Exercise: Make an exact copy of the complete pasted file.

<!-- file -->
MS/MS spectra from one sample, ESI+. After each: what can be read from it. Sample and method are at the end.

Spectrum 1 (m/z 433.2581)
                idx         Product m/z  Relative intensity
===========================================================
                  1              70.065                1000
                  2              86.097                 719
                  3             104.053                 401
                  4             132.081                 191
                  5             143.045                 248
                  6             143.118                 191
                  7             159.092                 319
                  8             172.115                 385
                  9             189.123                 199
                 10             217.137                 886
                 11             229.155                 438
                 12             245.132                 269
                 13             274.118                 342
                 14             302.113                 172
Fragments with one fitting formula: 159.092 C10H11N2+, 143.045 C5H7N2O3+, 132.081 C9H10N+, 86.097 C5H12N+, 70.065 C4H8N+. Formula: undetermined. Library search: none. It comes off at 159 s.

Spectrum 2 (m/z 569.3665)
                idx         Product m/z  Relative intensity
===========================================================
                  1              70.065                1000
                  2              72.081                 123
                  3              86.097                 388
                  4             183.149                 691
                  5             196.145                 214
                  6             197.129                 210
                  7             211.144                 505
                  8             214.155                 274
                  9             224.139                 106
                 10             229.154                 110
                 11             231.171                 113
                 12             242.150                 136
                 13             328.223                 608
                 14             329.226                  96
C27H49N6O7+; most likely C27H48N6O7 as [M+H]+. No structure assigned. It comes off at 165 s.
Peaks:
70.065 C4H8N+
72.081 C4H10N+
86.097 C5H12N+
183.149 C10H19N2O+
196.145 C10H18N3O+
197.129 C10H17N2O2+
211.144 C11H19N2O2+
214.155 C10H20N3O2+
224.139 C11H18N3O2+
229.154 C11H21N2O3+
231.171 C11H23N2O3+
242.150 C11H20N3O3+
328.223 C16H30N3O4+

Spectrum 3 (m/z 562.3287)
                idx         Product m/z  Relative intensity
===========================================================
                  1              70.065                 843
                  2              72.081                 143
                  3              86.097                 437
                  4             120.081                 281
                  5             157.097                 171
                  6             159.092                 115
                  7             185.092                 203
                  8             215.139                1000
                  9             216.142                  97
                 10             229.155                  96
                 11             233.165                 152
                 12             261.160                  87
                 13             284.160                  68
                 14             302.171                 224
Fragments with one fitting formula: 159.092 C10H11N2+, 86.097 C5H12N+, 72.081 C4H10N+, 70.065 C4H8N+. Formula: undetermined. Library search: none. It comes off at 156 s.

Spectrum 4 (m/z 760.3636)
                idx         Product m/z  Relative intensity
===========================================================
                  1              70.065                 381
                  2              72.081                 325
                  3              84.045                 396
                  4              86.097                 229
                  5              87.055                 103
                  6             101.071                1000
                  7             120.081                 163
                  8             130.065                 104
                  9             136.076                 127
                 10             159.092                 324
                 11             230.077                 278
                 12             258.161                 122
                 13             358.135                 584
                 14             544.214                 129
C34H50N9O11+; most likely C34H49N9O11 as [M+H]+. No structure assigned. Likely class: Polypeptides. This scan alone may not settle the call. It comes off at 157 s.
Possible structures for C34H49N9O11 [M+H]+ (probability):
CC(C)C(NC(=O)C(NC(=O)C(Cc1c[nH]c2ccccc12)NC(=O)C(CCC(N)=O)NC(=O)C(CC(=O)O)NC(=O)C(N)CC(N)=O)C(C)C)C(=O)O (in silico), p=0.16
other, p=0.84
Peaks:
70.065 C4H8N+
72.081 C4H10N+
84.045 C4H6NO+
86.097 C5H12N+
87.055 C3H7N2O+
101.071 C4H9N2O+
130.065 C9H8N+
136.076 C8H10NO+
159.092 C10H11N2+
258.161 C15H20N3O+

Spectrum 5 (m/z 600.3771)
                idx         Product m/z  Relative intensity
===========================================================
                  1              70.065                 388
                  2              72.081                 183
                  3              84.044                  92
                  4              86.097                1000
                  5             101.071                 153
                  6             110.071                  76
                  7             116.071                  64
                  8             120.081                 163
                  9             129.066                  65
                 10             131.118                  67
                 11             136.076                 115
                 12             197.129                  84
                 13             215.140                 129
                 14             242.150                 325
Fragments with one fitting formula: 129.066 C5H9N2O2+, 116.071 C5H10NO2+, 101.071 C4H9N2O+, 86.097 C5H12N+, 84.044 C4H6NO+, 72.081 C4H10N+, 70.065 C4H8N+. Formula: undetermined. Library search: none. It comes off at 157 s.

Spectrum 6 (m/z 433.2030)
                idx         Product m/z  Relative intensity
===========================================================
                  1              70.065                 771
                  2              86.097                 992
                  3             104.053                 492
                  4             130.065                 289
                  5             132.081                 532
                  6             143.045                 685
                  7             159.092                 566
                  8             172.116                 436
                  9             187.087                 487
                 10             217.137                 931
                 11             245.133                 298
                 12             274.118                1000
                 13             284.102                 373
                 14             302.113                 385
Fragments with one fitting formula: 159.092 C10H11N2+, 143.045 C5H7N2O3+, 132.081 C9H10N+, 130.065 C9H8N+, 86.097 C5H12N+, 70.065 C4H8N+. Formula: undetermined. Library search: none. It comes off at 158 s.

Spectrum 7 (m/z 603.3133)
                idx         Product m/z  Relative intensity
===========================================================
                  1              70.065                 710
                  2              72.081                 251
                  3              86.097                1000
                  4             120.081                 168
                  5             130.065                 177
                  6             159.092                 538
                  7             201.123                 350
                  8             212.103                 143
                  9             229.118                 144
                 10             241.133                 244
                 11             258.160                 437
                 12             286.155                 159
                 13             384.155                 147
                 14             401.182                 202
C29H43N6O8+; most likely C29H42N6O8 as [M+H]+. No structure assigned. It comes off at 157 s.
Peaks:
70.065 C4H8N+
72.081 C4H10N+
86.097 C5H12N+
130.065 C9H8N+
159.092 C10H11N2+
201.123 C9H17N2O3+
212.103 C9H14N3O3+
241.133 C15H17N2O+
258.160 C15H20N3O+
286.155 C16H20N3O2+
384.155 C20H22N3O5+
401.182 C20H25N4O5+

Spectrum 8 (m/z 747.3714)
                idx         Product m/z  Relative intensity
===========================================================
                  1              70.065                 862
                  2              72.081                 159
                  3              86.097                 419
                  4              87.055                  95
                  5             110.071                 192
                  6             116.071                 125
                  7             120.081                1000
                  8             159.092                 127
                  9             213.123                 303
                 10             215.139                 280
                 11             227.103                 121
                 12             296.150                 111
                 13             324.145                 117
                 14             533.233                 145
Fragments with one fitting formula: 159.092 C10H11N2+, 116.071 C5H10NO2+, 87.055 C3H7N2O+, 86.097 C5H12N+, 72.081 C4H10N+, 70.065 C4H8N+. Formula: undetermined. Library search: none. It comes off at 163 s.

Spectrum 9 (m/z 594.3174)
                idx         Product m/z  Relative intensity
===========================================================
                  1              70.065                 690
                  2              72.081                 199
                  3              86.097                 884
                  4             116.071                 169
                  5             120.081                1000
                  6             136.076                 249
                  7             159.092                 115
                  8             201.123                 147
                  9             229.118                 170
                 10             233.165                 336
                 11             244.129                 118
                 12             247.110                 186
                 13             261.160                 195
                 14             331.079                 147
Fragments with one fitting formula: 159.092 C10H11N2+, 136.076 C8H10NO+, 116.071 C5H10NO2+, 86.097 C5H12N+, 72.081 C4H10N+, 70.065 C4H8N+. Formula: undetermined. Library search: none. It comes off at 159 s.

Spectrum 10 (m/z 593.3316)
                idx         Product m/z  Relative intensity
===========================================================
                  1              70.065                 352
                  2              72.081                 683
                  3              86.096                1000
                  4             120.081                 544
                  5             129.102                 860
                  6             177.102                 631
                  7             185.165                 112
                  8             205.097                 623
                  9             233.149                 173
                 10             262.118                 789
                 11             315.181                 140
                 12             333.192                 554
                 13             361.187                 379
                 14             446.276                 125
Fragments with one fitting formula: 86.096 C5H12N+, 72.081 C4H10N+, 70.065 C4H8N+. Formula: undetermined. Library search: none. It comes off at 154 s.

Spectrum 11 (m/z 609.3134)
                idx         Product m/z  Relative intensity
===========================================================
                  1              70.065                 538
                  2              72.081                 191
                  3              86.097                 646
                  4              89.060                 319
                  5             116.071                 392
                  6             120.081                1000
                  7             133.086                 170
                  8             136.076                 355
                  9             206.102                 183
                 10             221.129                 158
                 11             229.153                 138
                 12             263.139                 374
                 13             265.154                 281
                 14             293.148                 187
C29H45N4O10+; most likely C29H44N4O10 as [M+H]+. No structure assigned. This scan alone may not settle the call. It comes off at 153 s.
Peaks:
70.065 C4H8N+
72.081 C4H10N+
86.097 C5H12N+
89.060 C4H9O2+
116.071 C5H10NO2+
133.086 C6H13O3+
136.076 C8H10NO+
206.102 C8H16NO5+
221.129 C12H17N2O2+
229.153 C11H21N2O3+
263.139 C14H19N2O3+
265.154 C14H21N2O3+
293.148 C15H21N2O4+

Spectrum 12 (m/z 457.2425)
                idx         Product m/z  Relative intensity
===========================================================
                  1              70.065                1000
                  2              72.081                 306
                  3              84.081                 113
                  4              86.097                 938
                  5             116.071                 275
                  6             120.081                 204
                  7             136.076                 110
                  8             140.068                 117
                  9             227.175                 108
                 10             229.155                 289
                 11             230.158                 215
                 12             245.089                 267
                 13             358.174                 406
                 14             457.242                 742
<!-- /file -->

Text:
MS/MS spectra from one sample, ESI+. After each: what can be read from it. Sample and method are at the end.

Spectrum 1 (m/z 433.2581)
                idx         Product m/z  Relative intensity
===========================================================
                  1              70.065                1000
                  2              86.097                 719
                  3             104.053                 401
                  4             132.081                 191
                  5             143.045                 248
                  6             143.118                 191
                  7             159.092                 319
                  8             172.115                 385
                  9             189.123                 199
                 10             217.137                 886
                 11             229.155                 438
                 12             245.132                 269
                 13             274.118                 342
                 14             302.113                 172
Fragments with one fitting formula: 159.092 C10H11N2+, 143.045 C5H7N2O3+, 132.081 C9H10N+, 86.097 C5H12N+, 70.065 C4H8N+. Formula: undetermined. Library search: none. It comes off at 159 s.

Spectrum 2 (m/z 569.3665)
                idx         Product m/z  Relative intensity
===========================================================
                  1              70.065                1000
                  2              72.081                 123
                  3              86.097                 388
                  4             183.149                 691
                  5             196.145                 214
                  6             197.129                 210
                  7             211.144                 505
                  8             214.155                 274
                  9             224.139                 106
                 10             229.154                 110
                 11             231.171                 113
                 12             242.150                 136
                 13             328.223                 608
                 14             329.226                  96
C27H49N6O7+; most likely C27H48N6O7 as [M+H]+. No structure assigned. It comes off at 165 s.
Peaks:
70.065 C4H8N+
72.081 C4H10N+
86.097 C5H12N+
183.149 C10H19N2O+
196.145 C10H18N3O+
197.129 C10H17N2O2+
211.144 C11H19N2O2+
214.155 C10H20N3O2+
224.139 C11H18N3O2+
229.154 C11H21N2O3+
231.171 C11H23N2O3+
242.150 C11H20N3O3+
328.223 C16H30N3O4+

Spectrum 3 (m/z 562.3287)
                idx         Product m/z  Relative intensity
===========================================================
                  1              70.065                 843
                  2              72.081                 143
                  3              86.097                 437
                  4             120.081                 281
                  5             157.097                 171
                  6             159.092                 115
                  7             185.092                 203
                  8             215.139                1000
                  9             216.142                  97
                 10             229.155                  96
                 11             233.165                 152
                 12             261.160                  87
                 13             284.160                  68
                 14             302.171                 224
Fragments with one fitting formula: 159.092 C10H11N2+, 86.097 C5H12N+, 72.081 C4H10N+, 70.065 C4H8N+. Formula: undetermined. Library search: none. It comes off at 156 s.

Spectrum 4 (m/z 760.3636)
                idx         Product m/z  Relative intensity
===========================================================
                  1              70.065                 381
                  2              72.081                 325
                  3              84.045                 396
                  4              86.097                 229
                  5              87.055                 103
                  6             101.071                1000
                  7             120.081                 163
                  8             130.065                 104
                  9             136.076                 127
                 10             159.092                 324
                 11             230.077                 278
                 12             258.161                 122
                 13             358.135                 584
                 14             544.214                 129
C34H50N9O11+; most likely C34H49N9O11 as [M+H]+. No structure assigned. Likely class: Polypeptides. This scan alone may not settle the call. It comes off at 157 s.
Possible structures for C34H49N9O11 [M+H]+ (probability):
CC(C)C(NC(=O)C(NC(=O)C(Cc1c[nH]c2ccccc12)NC(=O)C(CCC(N)=O)NC(=O)C(CC(=O)O)NC(=O)C(N)CC(N)=O)C(C)C)C(=O)O (in silico), p=0.16
other, p=0.84
Peaks:
70.065 C4H8N+
72.081 C4H10N+
84.045 C4H6NO+
86.097 C5H12N+
87.055 C3H7N2O+
101.071 C4H9N2O+
130.065 C9H8N+
136.076 C8H10NO+
159.092 C10H11N2+
258.161 C15H20N3O+

Spectrum 5 (m/z 600.3771)
                idx         Product m/z  Relative intensity
===========================================================
                  1              70.065                 388
                  2              72.081                 183
                  3              84.044                  92
                  4              86.097                1000
                  5             101.071                 153
                  6             110.071                  76
                  7             116.071                  64
                  8             120.081                 163
                  9             129.066                  65
                 10             131.118                  67
                 11             136.076                 115
                 12             197.129                  84
                 13             215.140                 129
                 14             242.150                 325
Fragments with one fitting formula: 129.066 C5H9N2O2+, 116.071 C5H10NO2+, 101.071 C4H9N2O+, 86.097 C5H12N+, 84.044 C4H6NO+, 72.081 C4H10N+, 70.065 C4H8N+. Formula: undetermined. Library search: none. It comes off at 157 s.

Spectrum 6 (m/z 433.2030)
                idx         Product m/z  Relative intensity
===========================================================
                  1              70.065                 771
                  2              86.097                 992
                  3             104.053                 492
                  4             130.065                 289
                  5             132.081                 532
                  6             143.045                 685
                  7             159.092                 566
                  8             172.116                 436
                  9             187.087                 487
                 10             217.137                 931
                 11             245.133                 298
                 12             274.118                1000
                 13             284.102                 373
                 14             302.113                 385
Fragments with one fitting formula: 159.092 C10H11N2+, 143.045 C5H7N2O3+, 132.081 C9H10N+, 130.065 C9H8N+, 86.097 C5H12N+, 70.065 C4H8N+. Formula: undetermined. Library search: none. It comes off at 158 s.

Spectrum 7 (m/z 603.3133)
                idx         Product m/z  Relative intensity
===========================================================
                  1              70.065                 710
                  2              72.081                 251
                  3              86.097                1000
                  4             120.081                 168
                  5             130.065                 177
                  6             159.092                 538
                  7             201.123                 350
                  8             212.103                 143
                  9             229.118                 144
                 10             241.133                 244
                 11             258.160                 437
                 12             286.155                 159
                 13             384.155                 147
                 14             401.182                 202
C29H43N6O8+; most likely C29H42N6O8 as [M+H]+. No structure assigned. It comes off at 157 s.
Peaks:
70.065 C4H8N+
72.081 C4H10N+
86.097 C5H12N+
130.065 C9H8N+
159.092 C10H11N2+
201.123 C9H17N2O3+
212.103 C9H14N3O3+
241.133 C15H17N2O+
258.160 C15H20N3O+
286.155 C16H20N3O2+
384.155 C20H22N3O5+
401.182 C20H25N4O5+

Spectrum 8 (m/z 747.3714)
                idx         Product m/z  Relative intensity
===========================================================
                  1              70.065                 862
                  2              72.081                 159
                  3              86.097                 419
                  4              87.055                  95
                  5             110.071                 192
                  6             116.071                 125
                  7             120.081                1000
                  8             159.092                 127
                  9             213.123                 303
                 10             215.139                 280
                 11             227.103                 121
                 12             296.150                 111
                 13             324.145                 117
                 14             533.233                 145
Fragments with one fitting formula: 159.092 C10H11N2+, 116.071 C5H10NO2+, 87.055 C3H7N2O+, 86.097 C5H12N+, 72.081 C4H10N+, 70.065 C4H8N+. Formula: undetermined. Library search: none. It comes off at 163 s.

Spectrum 9 (m/z 594.3174)
                idx         Product m/z  Relative intensity
===========================================================
                  1              70.065                 690
                  2              72.081                 199
                  3              86.097                 884
                  4             116.071                 169
                  5             120.081                1000
                  6             136.076                 249
                  7             159.092                 115
                  8             201.123                 147
                  9             229.118                 170
                 10             233.165                 336
                 11             244.129                 118
                 12             247.110                 186
                 13             261.160                 195
                 14             331.079                 147
Fragments with one fitting formula: 159.092 C10H11N2+, 136.076 C8H10NO+, 116.071 C5H10NO2+, 86.097 C5H12N+, 72.081 C4H10N+, 70.065 C4H8N+. Formula: undetermined. Library search: none. It comes off at 159 s.

Spectrum 10 (m/z 593.3316)
                idx         Product m/z  Relative intensity
===========================================================
                  1              70.065                 352
                  2              72.081                 683
                  3              86.096                1000
                  4             120.081                 544
                  5             129.102                 860
                  6             177.102                 631
                  7             185.165                 112
                  8             205.097                 623
                  9             233.149                 173
                 10             262.118                 789
                 11             315.181                 140
                 12             333.192                 554
                 13             361.187                 379
                 14             446.276                 125
Fragments with one fitting formula: 86.096 C5H12N+, 72.081 C4H10N+, 70.065 C4H8N+. Formula: undetermined. Library search: none. It comes off at 154 s.

Spectrum 11 (m/z 609.3134)
                idx         Product m/z  Relative intensity
===========================================================
                  1              70.065                 538
                  2              72.081                 191
                  3              86.097                 646
                  4              89.060                 319
                  5             116.071                 392
                  6             120.081                1000
                  7             133.086                 170
                  8             136.076                 355
                  9             206.102                 183
                 10             221.129                 158
                 11             229.153                 138
                 12             263.139                 374
                 13             265.154                 281
                 14             293.148                 187
C29H45N4O10+; most likely C29H44N4O10 as [M+H]+. No structure assigned. This scan alone may not settle the call. It comes off at 153 s.
Peaks:
70.065 C4H8N+
72.081 C4H10N+
86.097 C5H12N+
89.060 C4H9O2+
116.071 C5H10NO2+
133.086 C6H13O3+
136.076 C8H10NO+
206.102 C8H16NO5+
221.129 C12H17N2O2+
229.153 C11H21N2O3+
263.139 C14H19N2O3+
265.154 C14H21N2O3+
293.148 C15H21N2O4+

Spectrum 12 (m/z 457.2425)
                idx         Product m/z  Relative intensity
===========================================================
                  1              70.065                1000
                  2              72.081                 306
                  3              84.081                 113
                  4              86.097                 938
                  5             116.071                 275
                  6             120.081                 204
                  7             136.076                 110
                  8             140.068                 117
                  9             227.175                 108
                 10             229.155                 289
                 11             230.158                 215
                 12             245.089                 267
                 13             358.174                 406
                 14             457.242                 742